The third section is on the opposite end of the building, close to Linthicum Hall. The second lies between the first and third. As for floors, the building sits on a hill, which means that the first floor exists only in the first section and partially in the second while the fifth floor exists only in the third section.
Floors two through four however exist in all three sections. Therefore, each room is assigned four digits, the first identifies the floor, the second the section of the building, and the last two identify the room number. The rooms in each section begin with 01 in the northwest corner and continue clockwise in ascending order.
The building also contains a café on the fourth floor in between the second and third sections, a quiet reading room on the fourth floor, a writing center on the fifth floor and printing kiosks on floors two, four and five.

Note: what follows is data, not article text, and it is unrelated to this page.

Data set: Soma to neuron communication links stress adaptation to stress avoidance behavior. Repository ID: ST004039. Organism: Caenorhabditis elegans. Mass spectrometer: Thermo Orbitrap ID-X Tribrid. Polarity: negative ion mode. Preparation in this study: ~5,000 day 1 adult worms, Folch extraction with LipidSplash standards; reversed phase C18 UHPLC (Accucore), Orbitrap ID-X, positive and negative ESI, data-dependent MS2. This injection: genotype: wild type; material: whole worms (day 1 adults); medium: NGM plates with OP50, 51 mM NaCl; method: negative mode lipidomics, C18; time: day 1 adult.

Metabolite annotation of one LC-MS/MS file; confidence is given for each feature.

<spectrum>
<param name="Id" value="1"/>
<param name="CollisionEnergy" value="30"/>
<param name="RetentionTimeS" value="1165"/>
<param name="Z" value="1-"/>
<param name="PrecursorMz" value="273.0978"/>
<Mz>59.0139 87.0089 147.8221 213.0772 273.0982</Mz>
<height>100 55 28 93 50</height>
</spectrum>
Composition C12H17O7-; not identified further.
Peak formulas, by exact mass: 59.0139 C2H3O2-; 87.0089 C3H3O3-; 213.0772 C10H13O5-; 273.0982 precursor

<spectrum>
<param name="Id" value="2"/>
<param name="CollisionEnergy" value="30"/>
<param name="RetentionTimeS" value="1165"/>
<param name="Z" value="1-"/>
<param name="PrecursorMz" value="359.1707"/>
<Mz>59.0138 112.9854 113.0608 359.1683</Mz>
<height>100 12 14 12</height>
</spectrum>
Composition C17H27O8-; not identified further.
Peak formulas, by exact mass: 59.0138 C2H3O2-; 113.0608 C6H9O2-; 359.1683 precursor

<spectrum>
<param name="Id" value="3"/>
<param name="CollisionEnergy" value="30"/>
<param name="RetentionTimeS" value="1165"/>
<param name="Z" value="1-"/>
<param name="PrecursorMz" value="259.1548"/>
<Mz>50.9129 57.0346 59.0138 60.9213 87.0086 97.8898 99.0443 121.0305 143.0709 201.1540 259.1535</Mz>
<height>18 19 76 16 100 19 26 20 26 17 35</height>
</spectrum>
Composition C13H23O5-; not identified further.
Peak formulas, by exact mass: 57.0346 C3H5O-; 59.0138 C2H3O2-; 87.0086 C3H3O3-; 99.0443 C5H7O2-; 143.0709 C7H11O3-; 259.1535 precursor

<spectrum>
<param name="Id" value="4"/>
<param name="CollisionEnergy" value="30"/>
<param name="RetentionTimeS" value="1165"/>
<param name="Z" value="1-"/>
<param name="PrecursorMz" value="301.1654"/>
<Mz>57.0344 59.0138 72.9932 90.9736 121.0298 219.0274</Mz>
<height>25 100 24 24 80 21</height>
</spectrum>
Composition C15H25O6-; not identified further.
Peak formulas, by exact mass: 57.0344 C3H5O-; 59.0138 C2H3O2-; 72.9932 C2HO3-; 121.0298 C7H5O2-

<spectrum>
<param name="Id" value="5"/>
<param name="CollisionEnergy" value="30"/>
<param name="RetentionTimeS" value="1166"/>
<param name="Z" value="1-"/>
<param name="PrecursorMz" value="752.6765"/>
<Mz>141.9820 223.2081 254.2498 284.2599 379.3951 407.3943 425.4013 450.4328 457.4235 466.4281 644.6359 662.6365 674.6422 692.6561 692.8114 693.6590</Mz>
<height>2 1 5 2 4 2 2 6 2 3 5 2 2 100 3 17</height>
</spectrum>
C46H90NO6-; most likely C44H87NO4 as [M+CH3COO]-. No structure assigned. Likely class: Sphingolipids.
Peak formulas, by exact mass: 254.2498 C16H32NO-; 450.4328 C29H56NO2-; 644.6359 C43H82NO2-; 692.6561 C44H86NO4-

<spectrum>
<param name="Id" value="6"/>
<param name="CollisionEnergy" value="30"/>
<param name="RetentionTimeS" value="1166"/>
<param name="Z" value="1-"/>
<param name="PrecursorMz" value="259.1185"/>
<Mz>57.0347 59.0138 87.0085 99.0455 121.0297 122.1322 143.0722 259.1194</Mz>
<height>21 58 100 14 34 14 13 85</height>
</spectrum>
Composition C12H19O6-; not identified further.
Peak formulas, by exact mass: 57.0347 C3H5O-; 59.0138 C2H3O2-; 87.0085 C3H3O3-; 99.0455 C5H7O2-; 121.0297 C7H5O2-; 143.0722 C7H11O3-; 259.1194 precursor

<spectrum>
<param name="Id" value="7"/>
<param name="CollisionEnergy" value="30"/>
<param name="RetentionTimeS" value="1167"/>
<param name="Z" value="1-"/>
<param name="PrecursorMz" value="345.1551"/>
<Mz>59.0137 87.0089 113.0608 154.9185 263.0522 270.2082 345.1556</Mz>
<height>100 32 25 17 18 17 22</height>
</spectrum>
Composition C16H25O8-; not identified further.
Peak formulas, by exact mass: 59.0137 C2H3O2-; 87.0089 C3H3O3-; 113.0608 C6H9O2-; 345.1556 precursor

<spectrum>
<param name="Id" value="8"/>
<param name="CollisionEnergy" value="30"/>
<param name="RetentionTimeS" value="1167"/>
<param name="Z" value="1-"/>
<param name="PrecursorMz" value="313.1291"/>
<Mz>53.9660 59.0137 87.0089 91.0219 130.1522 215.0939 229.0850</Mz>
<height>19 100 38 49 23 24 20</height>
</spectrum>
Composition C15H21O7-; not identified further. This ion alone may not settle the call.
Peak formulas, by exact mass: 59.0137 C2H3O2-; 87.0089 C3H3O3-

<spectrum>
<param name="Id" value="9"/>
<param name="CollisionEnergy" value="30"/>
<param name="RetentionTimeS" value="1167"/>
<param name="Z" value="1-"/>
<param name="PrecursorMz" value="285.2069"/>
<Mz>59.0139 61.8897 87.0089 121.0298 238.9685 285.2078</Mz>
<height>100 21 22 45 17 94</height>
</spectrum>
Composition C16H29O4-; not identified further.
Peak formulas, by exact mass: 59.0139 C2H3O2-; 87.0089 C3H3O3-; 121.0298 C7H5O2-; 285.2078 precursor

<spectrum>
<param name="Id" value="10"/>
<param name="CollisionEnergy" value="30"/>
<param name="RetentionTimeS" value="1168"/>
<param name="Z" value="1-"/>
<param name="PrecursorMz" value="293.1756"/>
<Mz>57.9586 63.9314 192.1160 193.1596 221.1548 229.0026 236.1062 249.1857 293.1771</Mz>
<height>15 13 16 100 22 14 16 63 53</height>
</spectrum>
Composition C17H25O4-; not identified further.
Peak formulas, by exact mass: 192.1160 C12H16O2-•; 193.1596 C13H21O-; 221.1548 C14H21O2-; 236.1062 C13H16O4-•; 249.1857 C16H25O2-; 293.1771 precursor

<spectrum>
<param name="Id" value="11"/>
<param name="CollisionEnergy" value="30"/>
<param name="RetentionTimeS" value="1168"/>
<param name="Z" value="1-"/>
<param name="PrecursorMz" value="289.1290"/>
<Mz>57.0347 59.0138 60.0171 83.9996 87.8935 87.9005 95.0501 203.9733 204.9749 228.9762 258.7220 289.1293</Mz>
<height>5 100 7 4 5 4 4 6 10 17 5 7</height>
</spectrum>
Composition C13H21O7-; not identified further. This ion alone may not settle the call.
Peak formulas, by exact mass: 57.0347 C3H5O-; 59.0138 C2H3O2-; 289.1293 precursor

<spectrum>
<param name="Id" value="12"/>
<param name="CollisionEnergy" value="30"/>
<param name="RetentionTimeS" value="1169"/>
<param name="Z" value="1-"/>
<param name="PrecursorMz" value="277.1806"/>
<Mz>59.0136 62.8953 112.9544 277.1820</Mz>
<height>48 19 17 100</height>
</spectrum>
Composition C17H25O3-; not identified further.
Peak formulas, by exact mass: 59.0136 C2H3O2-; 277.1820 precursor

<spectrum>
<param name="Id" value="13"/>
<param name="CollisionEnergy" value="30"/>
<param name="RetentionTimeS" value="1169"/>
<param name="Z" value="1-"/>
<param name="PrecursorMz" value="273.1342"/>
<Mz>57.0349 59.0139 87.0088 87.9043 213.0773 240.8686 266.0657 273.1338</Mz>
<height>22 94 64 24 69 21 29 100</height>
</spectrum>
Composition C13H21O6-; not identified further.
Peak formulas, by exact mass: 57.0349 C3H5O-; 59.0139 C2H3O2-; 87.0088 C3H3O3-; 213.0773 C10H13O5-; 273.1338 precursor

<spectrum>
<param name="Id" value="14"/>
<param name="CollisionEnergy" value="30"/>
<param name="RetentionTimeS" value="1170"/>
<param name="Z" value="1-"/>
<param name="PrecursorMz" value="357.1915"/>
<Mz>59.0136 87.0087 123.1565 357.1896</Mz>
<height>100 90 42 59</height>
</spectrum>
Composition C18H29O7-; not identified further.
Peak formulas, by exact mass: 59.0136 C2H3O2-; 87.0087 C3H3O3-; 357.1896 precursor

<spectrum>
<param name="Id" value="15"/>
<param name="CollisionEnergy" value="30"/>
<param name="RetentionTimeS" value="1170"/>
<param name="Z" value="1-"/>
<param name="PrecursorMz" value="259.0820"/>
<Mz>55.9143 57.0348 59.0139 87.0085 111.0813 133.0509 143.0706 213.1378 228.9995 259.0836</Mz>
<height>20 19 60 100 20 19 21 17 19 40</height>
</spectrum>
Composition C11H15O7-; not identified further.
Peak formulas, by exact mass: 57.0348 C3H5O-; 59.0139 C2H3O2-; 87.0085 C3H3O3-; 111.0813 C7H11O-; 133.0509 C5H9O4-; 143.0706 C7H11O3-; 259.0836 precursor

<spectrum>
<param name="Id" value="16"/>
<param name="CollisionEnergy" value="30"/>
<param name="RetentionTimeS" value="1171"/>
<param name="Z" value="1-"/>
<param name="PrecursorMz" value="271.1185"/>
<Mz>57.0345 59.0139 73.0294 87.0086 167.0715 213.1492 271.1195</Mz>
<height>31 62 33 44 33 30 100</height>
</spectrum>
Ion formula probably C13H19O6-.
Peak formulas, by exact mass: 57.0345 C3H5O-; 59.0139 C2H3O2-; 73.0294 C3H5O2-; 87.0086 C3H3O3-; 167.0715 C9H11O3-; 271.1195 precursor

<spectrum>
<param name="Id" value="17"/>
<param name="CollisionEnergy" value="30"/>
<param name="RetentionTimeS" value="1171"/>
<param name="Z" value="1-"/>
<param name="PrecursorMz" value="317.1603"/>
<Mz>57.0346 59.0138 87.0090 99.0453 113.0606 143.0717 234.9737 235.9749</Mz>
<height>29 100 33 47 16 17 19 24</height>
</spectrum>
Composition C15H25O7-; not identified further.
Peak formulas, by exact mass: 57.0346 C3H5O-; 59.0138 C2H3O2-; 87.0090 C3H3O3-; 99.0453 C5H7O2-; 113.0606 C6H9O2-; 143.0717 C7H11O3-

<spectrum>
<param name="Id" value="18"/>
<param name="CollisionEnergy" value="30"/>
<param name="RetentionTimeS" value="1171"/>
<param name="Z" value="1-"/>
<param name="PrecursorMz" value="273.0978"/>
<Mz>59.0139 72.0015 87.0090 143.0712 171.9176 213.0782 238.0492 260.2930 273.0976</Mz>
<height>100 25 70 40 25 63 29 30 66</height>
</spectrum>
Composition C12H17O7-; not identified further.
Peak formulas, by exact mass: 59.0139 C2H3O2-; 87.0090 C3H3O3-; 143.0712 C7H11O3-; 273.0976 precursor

If you still find yourself lost in the halls of the Liberal Arts building, you can always use the touch-activated “Wayfinding” screens, which provide the user with maps of the building and information on faculty locations. These can be found in the main gallery as well as opposite the elevators.
“We have also printed cards explaining the numbering system in combination with a diagram of a typical floor,” Cooney said.
“If you live off campus and use the shuttle, fuel fees can be eliminated”